It is a problem that never really goes away. You build your app and at the beginning everything seems to be as planned. Suddenly you realize you are late. For the sake of this post it doesn’t really matter whether late means 6 more months in 18-month long project or a day in a week-long sprint. Either way you realize you won’t make it.
Then, people go crazy.
Depending on team’s maturity you will notice a range of different behaviors. Anything from cutting corners on quality (“we have this buffer here we can use – it is called functional testing”), through abandoning best practices (“maybe we hit the window if we skip writing unit tests”), cheating client (“let’s deploy and we’ll be building the rest while they’re testing”), throwing features out (“oh, they are just saying it is crucial, they’ll manage without this feature and otherwise we won’t make it by the deadline”), to working team’s butts off beyond any limits (“hey guys, I know it’s the fifth weekend in a row, but we need to finish it and we aren’t anywhere close”).
I have a question for you: how often do you consider being late as a viable option?
My wild-ass guess answer: way too rarely.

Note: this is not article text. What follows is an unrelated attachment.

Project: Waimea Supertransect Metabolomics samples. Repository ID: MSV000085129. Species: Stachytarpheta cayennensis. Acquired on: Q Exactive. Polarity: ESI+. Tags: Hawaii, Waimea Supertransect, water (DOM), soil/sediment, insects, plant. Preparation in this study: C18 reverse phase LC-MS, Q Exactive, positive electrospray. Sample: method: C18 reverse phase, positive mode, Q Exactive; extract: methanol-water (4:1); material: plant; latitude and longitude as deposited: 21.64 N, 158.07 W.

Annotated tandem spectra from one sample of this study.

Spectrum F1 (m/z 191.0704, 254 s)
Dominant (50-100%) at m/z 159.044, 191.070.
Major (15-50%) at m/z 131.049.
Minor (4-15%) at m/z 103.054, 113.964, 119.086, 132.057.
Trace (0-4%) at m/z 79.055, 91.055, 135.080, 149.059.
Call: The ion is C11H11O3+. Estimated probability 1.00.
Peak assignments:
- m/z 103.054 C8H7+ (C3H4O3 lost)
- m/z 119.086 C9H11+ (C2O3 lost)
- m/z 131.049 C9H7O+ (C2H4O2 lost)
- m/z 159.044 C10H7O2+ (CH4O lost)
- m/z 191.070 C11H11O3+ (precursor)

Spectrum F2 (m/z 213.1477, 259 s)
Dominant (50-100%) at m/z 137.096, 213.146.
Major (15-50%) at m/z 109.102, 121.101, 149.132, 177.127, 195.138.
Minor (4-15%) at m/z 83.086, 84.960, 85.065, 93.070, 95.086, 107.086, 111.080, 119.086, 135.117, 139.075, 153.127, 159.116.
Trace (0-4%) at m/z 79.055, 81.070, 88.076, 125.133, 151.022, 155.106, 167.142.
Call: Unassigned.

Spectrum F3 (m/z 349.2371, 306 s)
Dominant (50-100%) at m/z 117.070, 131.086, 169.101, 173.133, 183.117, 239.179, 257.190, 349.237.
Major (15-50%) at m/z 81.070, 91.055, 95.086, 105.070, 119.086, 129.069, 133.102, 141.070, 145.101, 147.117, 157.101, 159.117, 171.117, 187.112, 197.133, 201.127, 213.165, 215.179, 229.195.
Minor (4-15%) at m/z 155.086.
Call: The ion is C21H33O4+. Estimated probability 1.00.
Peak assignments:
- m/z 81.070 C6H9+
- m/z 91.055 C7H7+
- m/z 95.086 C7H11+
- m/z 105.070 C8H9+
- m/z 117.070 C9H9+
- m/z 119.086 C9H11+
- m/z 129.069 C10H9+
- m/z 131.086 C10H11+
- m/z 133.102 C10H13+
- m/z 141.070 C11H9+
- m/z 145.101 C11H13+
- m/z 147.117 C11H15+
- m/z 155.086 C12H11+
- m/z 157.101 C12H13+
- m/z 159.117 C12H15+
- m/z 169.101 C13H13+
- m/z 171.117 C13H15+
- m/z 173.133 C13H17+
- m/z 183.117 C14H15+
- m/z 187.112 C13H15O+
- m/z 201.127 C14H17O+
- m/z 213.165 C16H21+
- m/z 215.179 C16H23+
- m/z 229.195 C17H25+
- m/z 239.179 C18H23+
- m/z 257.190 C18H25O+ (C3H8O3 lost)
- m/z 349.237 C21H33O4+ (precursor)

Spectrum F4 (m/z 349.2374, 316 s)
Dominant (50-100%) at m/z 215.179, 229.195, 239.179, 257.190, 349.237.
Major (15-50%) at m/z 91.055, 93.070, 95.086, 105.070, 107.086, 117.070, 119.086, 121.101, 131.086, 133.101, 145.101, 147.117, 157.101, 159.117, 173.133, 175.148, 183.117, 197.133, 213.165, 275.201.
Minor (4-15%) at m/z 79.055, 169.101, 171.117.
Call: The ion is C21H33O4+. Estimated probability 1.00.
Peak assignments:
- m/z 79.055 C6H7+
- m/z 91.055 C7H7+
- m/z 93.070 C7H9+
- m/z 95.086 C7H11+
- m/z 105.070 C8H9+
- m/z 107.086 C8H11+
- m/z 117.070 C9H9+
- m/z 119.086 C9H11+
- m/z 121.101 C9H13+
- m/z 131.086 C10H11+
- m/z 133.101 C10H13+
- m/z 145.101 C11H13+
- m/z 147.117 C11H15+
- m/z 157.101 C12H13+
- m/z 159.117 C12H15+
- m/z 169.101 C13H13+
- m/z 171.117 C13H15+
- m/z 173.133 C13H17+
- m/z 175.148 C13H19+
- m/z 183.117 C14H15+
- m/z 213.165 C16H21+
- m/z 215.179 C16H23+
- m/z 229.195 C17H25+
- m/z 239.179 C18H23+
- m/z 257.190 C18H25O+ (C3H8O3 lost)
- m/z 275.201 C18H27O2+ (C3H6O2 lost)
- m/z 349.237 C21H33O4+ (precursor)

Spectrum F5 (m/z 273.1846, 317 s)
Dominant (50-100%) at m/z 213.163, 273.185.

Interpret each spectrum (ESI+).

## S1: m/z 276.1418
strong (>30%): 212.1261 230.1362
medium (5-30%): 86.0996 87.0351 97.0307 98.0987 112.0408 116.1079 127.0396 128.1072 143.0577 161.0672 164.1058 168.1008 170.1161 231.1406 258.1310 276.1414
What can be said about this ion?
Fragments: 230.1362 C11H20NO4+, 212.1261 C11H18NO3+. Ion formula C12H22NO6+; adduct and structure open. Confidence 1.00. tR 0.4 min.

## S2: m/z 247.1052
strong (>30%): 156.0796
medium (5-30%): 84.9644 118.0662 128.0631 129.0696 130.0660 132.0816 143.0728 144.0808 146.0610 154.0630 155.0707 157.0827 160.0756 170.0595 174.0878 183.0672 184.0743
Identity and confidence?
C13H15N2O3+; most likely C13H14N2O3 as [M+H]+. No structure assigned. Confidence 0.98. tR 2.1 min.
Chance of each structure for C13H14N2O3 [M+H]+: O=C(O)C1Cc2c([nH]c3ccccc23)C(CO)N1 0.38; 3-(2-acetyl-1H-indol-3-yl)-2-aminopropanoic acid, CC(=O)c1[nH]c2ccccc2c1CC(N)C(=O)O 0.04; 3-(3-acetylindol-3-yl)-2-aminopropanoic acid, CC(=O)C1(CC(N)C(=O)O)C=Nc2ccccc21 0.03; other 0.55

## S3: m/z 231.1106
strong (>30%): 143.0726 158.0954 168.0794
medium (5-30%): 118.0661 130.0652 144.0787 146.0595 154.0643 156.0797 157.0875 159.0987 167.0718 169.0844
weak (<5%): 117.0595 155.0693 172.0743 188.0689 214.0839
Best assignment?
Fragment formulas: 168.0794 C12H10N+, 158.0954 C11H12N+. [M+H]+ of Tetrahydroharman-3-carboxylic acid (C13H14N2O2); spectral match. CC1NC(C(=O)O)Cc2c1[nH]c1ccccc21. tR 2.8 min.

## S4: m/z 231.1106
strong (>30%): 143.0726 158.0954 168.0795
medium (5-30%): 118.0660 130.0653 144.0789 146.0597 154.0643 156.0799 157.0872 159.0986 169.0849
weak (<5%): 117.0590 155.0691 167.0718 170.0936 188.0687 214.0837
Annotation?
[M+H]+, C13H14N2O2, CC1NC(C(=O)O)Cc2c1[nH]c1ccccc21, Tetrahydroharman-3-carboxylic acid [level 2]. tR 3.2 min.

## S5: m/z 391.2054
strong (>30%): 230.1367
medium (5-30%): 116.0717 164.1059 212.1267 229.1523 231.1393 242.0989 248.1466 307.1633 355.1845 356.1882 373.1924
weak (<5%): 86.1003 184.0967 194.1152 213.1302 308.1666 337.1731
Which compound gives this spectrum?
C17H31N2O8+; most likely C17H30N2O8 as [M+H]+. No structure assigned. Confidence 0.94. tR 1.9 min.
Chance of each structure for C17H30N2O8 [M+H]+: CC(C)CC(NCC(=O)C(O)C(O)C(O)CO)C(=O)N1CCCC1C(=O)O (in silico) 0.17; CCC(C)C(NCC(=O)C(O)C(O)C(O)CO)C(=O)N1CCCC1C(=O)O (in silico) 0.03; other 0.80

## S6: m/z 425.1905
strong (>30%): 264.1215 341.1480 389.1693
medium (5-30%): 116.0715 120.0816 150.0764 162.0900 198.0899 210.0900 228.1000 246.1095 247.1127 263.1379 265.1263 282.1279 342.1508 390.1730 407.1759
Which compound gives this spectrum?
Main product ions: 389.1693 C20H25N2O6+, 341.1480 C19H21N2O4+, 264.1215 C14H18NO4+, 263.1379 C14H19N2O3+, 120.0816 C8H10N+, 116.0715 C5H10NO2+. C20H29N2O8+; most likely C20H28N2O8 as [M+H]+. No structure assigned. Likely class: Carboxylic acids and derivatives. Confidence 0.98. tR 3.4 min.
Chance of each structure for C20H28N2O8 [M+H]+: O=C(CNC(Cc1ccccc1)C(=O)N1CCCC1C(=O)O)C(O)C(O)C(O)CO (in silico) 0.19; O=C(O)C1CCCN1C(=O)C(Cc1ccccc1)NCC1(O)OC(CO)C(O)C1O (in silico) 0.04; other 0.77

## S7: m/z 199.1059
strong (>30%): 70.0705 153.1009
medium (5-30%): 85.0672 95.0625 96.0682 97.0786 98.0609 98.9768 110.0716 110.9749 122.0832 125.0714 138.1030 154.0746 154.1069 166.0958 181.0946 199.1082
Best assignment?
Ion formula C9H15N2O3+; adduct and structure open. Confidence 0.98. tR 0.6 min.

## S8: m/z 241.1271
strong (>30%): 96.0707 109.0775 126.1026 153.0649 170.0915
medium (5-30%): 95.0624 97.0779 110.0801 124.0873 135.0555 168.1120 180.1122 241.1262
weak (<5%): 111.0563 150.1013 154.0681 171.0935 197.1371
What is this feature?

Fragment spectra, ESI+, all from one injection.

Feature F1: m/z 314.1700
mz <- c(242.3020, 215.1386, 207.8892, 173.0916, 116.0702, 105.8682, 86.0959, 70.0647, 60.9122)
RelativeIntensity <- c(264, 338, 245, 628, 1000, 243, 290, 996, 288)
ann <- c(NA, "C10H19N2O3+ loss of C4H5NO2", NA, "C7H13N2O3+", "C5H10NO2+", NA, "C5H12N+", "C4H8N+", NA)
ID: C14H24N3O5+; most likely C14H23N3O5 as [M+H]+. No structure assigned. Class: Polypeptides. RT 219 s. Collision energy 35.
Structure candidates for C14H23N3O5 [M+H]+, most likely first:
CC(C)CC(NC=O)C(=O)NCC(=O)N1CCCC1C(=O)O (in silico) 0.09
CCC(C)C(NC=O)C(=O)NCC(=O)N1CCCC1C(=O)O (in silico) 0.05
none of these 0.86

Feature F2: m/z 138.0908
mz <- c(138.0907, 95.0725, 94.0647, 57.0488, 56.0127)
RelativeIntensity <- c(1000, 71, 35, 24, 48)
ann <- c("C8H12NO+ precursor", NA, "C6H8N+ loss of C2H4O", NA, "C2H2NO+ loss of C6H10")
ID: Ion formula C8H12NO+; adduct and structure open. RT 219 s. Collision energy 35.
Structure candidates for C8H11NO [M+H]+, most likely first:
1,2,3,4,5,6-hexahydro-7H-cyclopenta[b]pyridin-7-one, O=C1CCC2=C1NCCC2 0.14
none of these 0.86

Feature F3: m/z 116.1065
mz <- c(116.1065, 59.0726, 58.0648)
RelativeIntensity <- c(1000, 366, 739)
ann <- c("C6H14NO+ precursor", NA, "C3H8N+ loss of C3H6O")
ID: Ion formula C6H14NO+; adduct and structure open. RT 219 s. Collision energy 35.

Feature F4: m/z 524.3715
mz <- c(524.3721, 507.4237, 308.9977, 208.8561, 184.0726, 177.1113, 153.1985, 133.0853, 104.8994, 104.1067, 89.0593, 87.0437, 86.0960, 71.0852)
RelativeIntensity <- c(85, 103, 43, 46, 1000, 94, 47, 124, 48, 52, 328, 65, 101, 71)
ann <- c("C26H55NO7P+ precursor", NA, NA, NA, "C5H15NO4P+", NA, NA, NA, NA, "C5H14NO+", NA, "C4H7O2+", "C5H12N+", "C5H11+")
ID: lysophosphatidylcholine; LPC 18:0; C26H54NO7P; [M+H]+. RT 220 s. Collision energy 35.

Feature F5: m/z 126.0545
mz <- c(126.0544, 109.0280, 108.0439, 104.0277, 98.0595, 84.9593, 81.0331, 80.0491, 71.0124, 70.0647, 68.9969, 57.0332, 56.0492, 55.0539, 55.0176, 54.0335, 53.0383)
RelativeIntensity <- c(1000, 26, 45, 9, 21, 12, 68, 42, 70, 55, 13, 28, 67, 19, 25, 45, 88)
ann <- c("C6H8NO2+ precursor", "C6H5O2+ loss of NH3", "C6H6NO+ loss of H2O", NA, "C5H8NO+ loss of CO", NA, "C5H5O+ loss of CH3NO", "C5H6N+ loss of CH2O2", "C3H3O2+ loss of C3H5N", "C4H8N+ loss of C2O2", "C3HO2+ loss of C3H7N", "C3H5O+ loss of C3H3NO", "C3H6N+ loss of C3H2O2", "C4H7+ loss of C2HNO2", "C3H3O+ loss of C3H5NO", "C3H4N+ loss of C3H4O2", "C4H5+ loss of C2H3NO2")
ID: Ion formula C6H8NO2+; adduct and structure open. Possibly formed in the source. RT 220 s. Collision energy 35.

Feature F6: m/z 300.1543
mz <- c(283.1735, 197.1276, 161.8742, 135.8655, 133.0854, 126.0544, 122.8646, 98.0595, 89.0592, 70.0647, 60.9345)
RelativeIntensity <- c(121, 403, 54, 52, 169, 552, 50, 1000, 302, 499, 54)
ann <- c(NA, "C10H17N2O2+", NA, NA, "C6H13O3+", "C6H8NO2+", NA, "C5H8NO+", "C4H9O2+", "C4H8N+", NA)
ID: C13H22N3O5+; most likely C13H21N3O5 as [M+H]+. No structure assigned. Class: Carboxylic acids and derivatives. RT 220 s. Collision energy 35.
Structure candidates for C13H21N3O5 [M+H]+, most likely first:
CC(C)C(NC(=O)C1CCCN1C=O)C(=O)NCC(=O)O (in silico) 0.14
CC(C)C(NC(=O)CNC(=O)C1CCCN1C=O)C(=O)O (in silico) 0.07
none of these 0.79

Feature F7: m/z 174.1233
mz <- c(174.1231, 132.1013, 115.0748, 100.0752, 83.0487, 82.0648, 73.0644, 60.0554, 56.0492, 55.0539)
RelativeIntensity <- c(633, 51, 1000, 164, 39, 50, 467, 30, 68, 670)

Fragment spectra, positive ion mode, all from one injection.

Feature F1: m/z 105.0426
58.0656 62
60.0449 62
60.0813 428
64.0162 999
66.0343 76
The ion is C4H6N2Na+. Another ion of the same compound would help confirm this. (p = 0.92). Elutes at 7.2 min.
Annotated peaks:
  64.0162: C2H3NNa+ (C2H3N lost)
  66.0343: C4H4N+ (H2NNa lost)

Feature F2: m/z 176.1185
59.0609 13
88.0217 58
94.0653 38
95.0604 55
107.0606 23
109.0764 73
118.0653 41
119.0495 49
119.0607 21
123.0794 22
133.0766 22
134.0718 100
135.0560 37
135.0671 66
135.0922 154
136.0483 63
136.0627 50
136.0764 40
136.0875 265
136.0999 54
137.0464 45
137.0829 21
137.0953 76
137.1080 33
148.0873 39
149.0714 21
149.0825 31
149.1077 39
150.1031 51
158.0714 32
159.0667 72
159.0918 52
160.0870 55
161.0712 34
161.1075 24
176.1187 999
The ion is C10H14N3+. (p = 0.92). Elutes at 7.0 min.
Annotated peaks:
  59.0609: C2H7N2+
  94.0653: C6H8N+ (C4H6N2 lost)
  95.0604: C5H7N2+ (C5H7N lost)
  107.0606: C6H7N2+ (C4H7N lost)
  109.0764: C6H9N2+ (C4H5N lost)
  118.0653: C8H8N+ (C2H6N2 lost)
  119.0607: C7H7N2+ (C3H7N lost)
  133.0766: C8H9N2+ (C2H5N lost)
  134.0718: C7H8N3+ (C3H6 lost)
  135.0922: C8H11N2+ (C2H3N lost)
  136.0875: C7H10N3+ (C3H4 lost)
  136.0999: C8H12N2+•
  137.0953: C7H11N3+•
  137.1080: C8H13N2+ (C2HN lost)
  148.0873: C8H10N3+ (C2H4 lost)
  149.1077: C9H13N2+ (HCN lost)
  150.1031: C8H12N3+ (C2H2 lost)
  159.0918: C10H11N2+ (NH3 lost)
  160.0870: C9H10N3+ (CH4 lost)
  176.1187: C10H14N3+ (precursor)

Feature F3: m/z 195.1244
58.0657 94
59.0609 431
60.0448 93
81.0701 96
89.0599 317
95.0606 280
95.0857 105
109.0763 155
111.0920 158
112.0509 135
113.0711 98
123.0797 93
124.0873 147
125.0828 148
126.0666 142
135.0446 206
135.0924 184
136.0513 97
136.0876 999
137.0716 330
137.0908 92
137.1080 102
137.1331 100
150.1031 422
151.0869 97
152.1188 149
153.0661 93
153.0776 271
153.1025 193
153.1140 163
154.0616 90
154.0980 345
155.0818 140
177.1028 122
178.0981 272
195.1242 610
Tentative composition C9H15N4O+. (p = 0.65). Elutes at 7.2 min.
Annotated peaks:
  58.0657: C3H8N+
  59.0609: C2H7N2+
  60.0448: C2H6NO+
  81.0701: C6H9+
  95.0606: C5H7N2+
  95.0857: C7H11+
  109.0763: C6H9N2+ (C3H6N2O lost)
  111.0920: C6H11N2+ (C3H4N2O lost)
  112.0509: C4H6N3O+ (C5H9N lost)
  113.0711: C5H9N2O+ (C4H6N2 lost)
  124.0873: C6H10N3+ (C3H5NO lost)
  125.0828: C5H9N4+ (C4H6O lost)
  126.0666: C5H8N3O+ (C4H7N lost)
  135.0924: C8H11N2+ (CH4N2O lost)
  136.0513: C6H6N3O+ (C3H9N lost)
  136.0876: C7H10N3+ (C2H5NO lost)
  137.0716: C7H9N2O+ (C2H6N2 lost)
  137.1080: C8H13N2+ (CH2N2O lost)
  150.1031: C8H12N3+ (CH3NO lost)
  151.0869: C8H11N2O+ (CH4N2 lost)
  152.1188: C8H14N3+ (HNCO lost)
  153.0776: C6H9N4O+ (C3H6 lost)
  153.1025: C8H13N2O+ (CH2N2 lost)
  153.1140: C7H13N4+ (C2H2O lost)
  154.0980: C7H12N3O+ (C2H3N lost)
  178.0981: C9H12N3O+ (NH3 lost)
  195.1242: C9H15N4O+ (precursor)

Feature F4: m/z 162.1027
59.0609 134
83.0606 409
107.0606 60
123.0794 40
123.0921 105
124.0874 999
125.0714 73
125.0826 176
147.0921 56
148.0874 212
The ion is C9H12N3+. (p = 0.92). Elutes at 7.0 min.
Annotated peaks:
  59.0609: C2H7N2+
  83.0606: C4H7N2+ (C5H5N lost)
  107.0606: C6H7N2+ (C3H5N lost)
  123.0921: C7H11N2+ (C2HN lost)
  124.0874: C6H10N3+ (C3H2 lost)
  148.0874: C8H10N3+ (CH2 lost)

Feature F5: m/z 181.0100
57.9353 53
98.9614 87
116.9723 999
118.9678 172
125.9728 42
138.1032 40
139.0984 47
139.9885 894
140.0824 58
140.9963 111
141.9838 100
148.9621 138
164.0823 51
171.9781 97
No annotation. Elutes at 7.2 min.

I mean, how many times in your life have you worked on a system that really had a deadline written in the stone? How many times there would be deadly serious consequences for your users and/or clients if you were late. Not tragically, hopelessly, beyond-any-recovery late, but simply late. Like a day every couple of weeks or a month every year.
Personally I worked on such project only once. We were adjusting ERP system to new law after Poland joined EU. Deadline: May 1, 2004.
Guess what. We were late. A week. And then, like hours after we released we found a bug which basically got medieval on the database. Almost another week to publish a hotfix that made the software usable again. And you know what? Nothing happened. The sun rose again, the moon was there at night, we didn’t lose our jobs, and our clients didn’t lose theirs. It was OK.
It was OK, even though we missed the deadline that actually was written in the stone.
Well, if we missed it by a couple of months we would probably be out of business but still, a couple of weeks were sort of acceptable.
You can miss your deadlines too. They aren’t going to kill you for that I guess. And yes, I am well aware that being a supervisor of a dozen project teams it is unlikely that I am expected to state such opinions so openly.
Yet still I believe that the price we pay for being on time when it can’t happen on reasonable terms more often than not is bigger than any value we might get by hitting the window. And talking about price I think about dollars, euros or whatever currency is on your paycheck. Actually most of the time we pay for decisions mentioned at the beginning of this post long way after the deadline passed. We pay in maintenance cost, we pay in discouraged users that can’t really use the app, and we pay in burned-out teams.